I've reverted a change to the article which is one of many similar by IPs in the range 109.77.xx.xx, made recently to articles in this general subject area, most of them already reverted by others.
Please discuss such changes. If you do not wish to create an account, here is as good a place as any to start.
See also Wikipedia:Administrators' noticeboard/Incidents#User: 109.77.xx.xx and the indefinite article. Andrewa (talk) 19:15, 23 May 2013 (UTC)
It's been pointed out at Wikipedia:Administrators' noticeboard/Incidents (ANI to its friends) that the IP addresses I quoted are from the 4096 rotating Vodaphone addresses at 18.104.22.168/20, but other IPs are also involved, and that the affected articles all or almost all use Template:IPstack. Andrewa (talk) 18:09, 25 May 2013 (UTC)
The ANI discussion is now archived here (so please do not edit it there).
Salient points are that an edit notice has been added to XMPP and to Resource Reservation Protocol using Template:Indefinite article, and will be added to other pages as they are hit. It needs admin privileges to do this, see Wikipedia:Editnotice. Andrewa (talk) 13:38, 31 May 2013 (UTC)
- @Andrewa: Why is "an XMPP" wrong? Certainly this seems to be required by the rule explained at A_and_an#Indefinite_article, which is what I always go by. Are there any dialects that don't pronounce the first letter like "ex"? -- Beland (talk) 16:12, 22 July 2013 (UTC)
XMPP as an extensible Message Oriented Middleware (xMOM) platform
This entire section seems like complete BS to me: All it says is XMPP could be used, might prove useful, may prove ideal, etc. So, it's neither backed by anyone actually using it for that purpose or at least a proof of concept implementation somewhere. The section claims that "XMPP is a perfect protocol for Cloud Computing" - there is nothing to back that claim. In my mind (I'm a researcher in the area of distributed systems, cloud computing and related areas), this is just plain wrong and I can't see any reason why anyone should think so. I would suggest removing this entire section (and I wasn't the one who put the neutrality marker in there). 22.214.171.124 (talk) 13:09, 7 November 2014 (UTC)
native XMPP (needs to be clarified)
"Similarly, in December 2011, Microsoft released an XMPP interface to its (now-defunct) Microsoft Messenger service. Skype, its de facto successor, also provides limited XMPP support. However, these are not native XMPP implementations."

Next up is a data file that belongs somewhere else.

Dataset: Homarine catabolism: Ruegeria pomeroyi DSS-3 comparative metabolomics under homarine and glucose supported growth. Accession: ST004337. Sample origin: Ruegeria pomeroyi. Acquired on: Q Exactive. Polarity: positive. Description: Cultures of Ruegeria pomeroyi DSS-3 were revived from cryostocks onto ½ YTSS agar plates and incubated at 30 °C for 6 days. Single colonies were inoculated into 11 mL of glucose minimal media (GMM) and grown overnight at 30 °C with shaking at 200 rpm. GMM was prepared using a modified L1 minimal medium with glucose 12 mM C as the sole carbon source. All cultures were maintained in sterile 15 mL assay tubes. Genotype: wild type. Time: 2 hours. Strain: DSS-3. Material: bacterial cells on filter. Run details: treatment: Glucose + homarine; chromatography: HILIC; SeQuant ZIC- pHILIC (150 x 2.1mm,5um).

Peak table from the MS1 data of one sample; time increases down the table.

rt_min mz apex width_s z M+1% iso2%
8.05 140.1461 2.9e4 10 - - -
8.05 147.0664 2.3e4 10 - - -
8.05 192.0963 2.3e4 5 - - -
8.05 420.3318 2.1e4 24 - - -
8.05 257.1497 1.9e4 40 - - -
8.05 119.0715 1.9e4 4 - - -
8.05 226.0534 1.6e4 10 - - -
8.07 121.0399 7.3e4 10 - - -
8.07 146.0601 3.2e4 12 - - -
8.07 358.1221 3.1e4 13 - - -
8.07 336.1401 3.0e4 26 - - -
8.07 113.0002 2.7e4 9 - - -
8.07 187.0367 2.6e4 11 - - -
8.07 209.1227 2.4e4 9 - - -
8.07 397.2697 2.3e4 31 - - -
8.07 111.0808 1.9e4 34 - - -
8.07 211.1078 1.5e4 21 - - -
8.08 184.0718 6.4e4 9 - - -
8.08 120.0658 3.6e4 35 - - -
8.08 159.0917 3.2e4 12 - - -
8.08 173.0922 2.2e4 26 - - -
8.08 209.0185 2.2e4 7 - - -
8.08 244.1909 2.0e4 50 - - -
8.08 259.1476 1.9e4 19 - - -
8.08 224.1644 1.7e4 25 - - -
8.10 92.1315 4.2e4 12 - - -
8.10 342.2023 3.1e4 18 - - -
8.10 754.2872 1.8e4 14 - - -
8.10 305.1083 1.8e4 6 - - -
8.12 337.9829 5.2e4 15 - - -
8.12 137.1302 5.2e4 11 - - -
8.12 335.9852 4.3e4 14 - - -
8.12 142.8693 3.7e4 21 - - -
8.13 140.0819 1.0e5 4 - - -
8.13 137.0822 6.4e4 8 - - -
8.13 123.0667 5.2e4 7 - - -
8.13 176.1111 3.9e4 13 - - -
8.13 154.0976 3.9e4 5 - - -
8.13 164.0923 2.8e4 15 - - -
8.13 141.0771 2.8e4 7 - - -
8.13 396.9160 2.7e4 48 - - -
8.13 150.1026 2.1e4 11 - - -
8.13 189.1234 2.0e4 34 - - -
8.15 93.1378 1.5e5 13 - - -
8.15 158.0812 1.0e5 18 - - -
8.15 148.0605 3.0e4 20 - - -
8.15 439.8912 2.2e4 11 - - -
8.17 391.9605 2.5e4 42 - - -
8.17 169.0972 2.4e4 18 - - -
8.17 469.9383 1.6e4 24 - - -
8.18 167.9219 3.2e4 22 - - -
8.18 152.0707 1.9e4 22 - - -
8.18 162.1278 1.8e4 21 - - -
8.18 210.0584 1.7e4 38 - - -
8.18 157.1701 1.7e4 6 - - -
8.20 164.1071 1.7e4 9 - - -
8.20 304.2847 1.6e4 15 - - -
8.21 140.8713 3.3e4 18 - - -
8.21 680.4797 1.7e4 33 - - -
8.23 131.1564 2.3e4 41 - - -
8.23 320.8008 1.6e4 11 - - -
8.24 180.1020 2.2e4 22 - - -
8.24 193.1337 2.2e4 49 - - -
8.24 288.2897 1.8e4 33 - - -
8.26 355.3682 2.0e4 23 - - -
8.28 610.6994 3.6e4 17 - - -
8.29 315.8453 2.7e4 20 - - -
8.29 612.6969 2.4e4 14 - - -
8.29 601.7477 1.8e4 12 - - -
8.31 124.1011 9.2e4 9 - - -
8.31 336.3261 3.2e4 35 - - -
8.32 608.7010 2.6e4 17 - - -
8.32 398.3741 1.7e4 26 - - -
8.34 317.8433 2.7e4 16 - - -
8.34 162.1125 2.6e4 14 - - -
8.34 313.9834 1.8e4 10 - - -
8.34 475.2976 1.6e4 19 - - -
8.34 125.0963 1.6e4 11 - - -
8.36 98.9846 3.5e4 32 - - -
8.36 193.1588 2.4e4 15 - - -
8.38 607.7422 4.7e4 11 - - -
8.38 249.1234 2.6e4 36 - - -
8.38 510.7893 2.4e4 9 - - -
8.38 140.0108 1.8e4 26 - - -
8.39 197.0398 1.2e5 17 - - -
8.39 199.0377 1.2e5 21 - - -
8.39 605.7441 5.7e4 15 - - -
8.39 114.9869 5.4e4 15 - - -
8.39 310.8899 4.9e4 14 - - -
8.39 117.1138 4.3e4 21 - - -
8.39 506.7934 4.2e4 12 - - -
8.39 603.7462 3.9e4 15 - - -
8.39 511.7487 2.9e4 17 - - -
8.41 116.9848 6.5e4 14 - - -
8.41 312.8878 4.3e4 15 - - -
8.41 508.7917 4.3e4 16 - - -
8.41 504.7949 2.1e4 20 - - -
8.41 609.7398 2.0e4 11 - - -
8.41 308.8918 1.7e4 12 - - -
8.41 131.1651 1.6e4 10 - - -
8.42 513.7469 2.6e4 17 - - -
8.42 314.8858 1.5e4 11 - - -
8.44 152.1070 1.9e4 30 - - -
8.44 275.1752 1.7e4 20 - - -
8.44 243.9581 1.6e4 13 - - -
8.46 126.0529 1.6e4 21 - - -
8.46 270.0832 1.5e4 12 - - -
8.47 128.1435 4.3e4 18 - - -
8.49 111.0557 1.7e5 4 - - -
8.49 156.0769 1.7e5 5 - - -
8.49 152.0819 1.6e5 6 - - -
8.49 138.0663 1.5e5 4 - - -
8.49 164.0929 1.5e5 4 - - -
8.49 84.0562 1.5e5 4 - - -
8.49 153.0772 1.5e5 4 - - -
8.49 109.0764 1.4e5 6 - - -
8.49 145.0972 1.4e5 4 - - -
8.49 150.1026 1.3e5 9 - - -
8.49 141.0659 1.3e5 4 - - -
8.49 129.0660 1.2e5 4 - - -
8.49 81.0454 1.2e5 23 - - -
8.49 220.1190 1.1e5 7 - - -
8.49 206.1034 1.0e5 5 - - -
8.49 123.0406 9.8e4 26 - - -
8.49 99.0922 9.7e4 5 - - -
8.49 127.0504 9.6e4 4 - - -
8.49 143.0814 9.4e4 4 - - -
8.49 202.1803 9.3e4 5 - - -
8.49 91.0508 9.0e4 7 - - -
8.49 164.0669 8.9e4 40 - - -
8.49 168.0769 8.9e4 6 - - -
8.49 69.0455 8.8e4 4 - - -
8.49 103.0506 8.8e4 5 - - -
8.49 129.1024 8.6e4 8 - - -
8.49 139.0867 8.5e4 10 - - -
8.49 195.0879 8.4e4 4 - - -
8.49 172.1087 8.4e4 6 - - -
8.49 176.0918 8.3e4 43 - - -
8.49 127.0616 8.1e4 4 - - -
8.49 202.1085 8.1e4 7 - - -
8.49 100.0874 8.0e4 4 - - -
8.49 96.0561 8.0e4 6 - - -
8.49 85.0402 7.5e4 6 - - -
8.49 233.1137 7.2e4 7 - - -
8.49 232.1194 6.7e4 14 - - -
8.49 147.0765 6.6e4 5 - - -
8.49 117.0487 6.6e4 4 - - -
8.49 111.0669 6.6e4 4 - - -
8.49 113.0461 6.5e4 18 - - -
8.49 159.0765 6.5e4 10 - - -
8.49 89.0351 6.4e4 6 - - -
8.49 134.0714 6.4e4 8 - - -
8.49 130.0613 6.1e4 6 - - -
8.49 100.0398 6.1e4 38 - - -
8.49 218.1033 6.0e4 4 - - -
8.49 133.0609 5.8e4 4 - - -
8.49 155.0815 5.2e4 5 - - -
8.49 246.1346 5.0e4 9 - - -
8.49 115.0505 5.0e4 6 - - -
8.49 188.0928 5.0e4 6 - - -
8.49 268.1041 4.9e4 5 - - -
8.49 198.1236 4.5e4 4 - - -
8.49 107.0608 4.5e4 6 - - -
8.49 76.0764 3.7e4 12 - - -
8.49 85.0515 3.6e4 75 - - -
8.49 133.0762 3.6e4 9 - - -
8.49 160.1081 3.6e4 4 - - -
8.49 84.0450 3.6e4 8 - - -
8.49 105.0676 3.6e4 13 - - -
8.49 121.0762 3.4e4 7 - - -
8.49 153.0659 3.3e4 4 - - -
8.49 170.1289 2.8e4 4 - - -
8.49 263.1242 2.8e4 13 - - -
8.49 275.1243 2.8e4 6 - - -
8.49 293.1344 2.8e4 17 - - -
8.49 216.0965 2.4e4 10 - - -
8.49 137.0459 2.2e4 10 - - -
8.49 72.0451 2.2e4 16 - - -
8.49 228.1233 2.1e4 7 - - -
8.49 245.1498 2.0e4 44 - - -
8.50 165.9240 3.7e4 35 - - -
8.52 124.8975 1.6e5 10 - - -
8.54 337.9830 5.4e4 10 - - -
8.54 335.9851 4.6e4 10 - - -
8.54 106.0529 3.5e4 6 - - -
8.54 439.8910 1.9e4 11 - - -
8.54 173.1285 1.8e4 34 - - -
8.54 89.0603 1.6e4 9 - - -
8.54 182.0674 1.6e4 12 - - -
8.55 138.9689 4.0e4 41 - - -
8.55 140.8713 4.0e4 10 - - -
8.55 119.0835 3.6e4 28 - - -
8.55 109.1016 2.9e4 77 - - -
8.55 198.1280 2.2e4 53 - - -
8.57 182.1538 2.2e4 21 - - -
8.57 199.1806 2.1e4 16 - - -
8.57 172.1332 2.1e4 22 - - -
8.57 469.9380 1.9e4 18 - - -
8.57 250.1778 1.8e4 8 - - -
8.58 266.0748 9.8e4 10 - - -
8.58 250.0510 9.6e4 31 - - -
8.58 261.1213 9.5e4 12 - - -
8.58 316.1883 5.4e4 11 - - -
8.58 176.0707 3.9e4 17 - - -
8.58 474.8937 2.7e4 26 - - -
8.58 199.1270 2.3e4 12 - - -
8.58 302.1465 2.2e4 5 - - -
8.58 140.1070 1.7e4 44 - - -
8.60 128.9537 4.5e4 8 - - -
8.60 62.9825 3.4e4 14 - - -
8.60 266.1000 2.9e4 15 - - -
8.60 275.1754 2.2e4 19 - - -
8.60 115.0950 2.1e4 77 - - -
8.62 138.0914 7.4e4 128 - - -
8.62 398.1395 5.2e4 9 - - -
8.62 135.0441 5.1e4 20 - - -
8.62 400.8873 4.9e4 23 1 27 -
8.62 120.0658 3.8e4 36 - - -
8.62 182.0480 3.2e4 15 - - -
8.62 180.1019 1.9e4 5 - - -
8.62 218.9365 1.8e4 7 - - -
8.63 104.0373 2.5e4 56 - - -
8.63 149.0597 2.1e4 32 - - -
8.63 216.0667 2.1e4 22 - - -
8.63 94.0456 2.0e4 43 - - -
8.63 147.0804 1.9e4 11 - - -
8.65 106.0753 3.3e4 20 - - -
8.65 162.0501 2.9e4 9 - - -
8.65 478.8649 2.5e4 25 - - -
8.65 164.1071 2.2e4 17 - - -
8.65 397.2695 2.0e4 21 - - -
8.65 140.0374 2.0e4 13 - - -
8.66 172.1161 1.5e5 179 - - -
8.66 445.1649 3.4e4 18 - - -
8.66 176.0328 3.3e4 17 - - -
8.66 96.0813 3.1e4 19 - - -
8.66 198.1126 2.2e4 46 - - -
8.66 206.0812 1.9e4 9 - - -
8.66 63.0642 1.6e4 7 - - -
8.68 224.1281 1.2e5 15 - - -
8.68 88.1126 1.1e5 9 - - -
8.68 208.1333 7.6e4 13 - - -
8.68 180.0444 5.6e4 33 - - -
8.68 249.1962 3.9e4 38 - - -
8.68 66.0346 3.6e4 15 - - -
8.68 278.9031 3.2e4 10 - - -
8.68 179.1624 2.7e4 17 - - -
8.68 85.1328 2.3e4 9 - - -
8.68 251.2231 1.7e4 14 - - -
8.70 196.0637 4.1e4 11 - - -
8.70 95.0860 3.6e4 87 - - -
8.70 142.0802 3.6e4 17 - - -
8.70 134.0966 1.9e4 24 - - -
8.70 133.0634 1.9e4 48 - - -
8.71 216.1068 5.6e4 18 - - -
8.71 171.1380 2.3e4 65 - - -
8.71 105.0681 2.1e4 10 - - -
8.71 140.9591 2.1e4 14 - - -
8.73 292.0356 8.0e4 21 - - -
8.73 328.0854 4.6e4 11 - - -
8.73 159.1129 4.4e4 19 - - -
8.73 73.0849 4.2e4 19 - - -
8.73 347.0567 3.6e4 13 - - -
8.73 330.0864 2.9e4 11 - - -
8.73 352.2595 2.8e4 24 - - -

XMPP is a protocol. It was unclear to me what "native implementations" mean or why it should matter. It shouldn't matter only that a protocol is implemented (completly)? I can understand "limited" there but limitted how? I searched for "native":
"The original and "native" transport protocol for XMPP is Transmission Control Protocol (TCP), using open-ended XML streams over long-lived TCP connections." This I think is a different context and not helping with the above, that I also assume uses TCP.. Can XMPP use something else?
What I guess is meant is that others use another protocol (their own) and can also implement XMPP. Does "not native" mean use a gateway?: "Another type of gateway is a server-to-server gateway, which enables a non-XMPP server deployment to connect to native XMPP servers using the built in interdomain federation features of XMPP. Such server-to-server gateways are offered by several enterprise IM software products, including:
FYI: Microsoft Lync Server: "Lync Server has an XMPP gateway server to federate with external XMPP servers. With Lync Server 2013, XMPP is natively part of the product." comp.arch (talk) 09:57, 20 November 2014 (UTC)
Support for end-to-end encryption
Edit https://en.wikipedia.org/w/index.php?title=XMPP&oldid=650104362 added "missing end-to-end (e2) encryption" to the weaknesses list. I reverted that edit in https://en.wikipedia.org/w/index.php?title=XMPP&oldid=659660391 which was again reverted in https://en.wikipedia.org/w/index.php?title=XMPP&oldid=660500157 by the user who originally added that point. It was claimed in the revert that "Those were proposed, never implemented, now dead.". But this is not true: At least Conversations (Android XMPP Client) and Gajim (Multiplaform Python XMPP Client) support various means of XMPP e2e encryption, including XEP-27. I believe that many further implementations of XMPP e2e encryption exists.
And even if there was no single implementation of a e2e XMPP specification available, which I just refuted, then the claim "XMPP does not support e2e" does still not hold, because the protocol does indeed support e2e. You have to distinguish between the features of the protocol XMPP and the various XMPP implementations. This Wikipedia page is about the protocol XMPP. --Flowzn (talk) 07:53, 3 May 2015 (UTC)
- @Flowzn: I'm in a bit of a rush at the moment, but a few points:
- XEP-0027 is for OpenPGP. Almost no one uses it with XMPP, and it's a very defined and separate protocol.
- I actually did a bunch of research for the proposed native XMPP e2e protocol because I was considering applying for a paid internship to write a replacement. I'm almost sure that it expired and was never accepted. If it was accepted, it was never implemented. Remember that XEP stands for XMPP Extension Proposal - proposal implies the option for acceptance or rejection.
- Remember the distinction between encryption protocol and transport protocol. For example, you can implement OpenPGP or OTR encryption to work over telegraph or carrier pigeon - they're text-based and transport-independent. XMPP has no realistic implemented (or, I think, unimplemented) standardized way for clients to do e2e encryption. Anecdotally, for a protocol that complex, it definitely should. XMPP doesn't have e2e encryption any more than carrier pigeons do.
- Exercisephys (talk) 04:16, 7 May 2015 (UTC)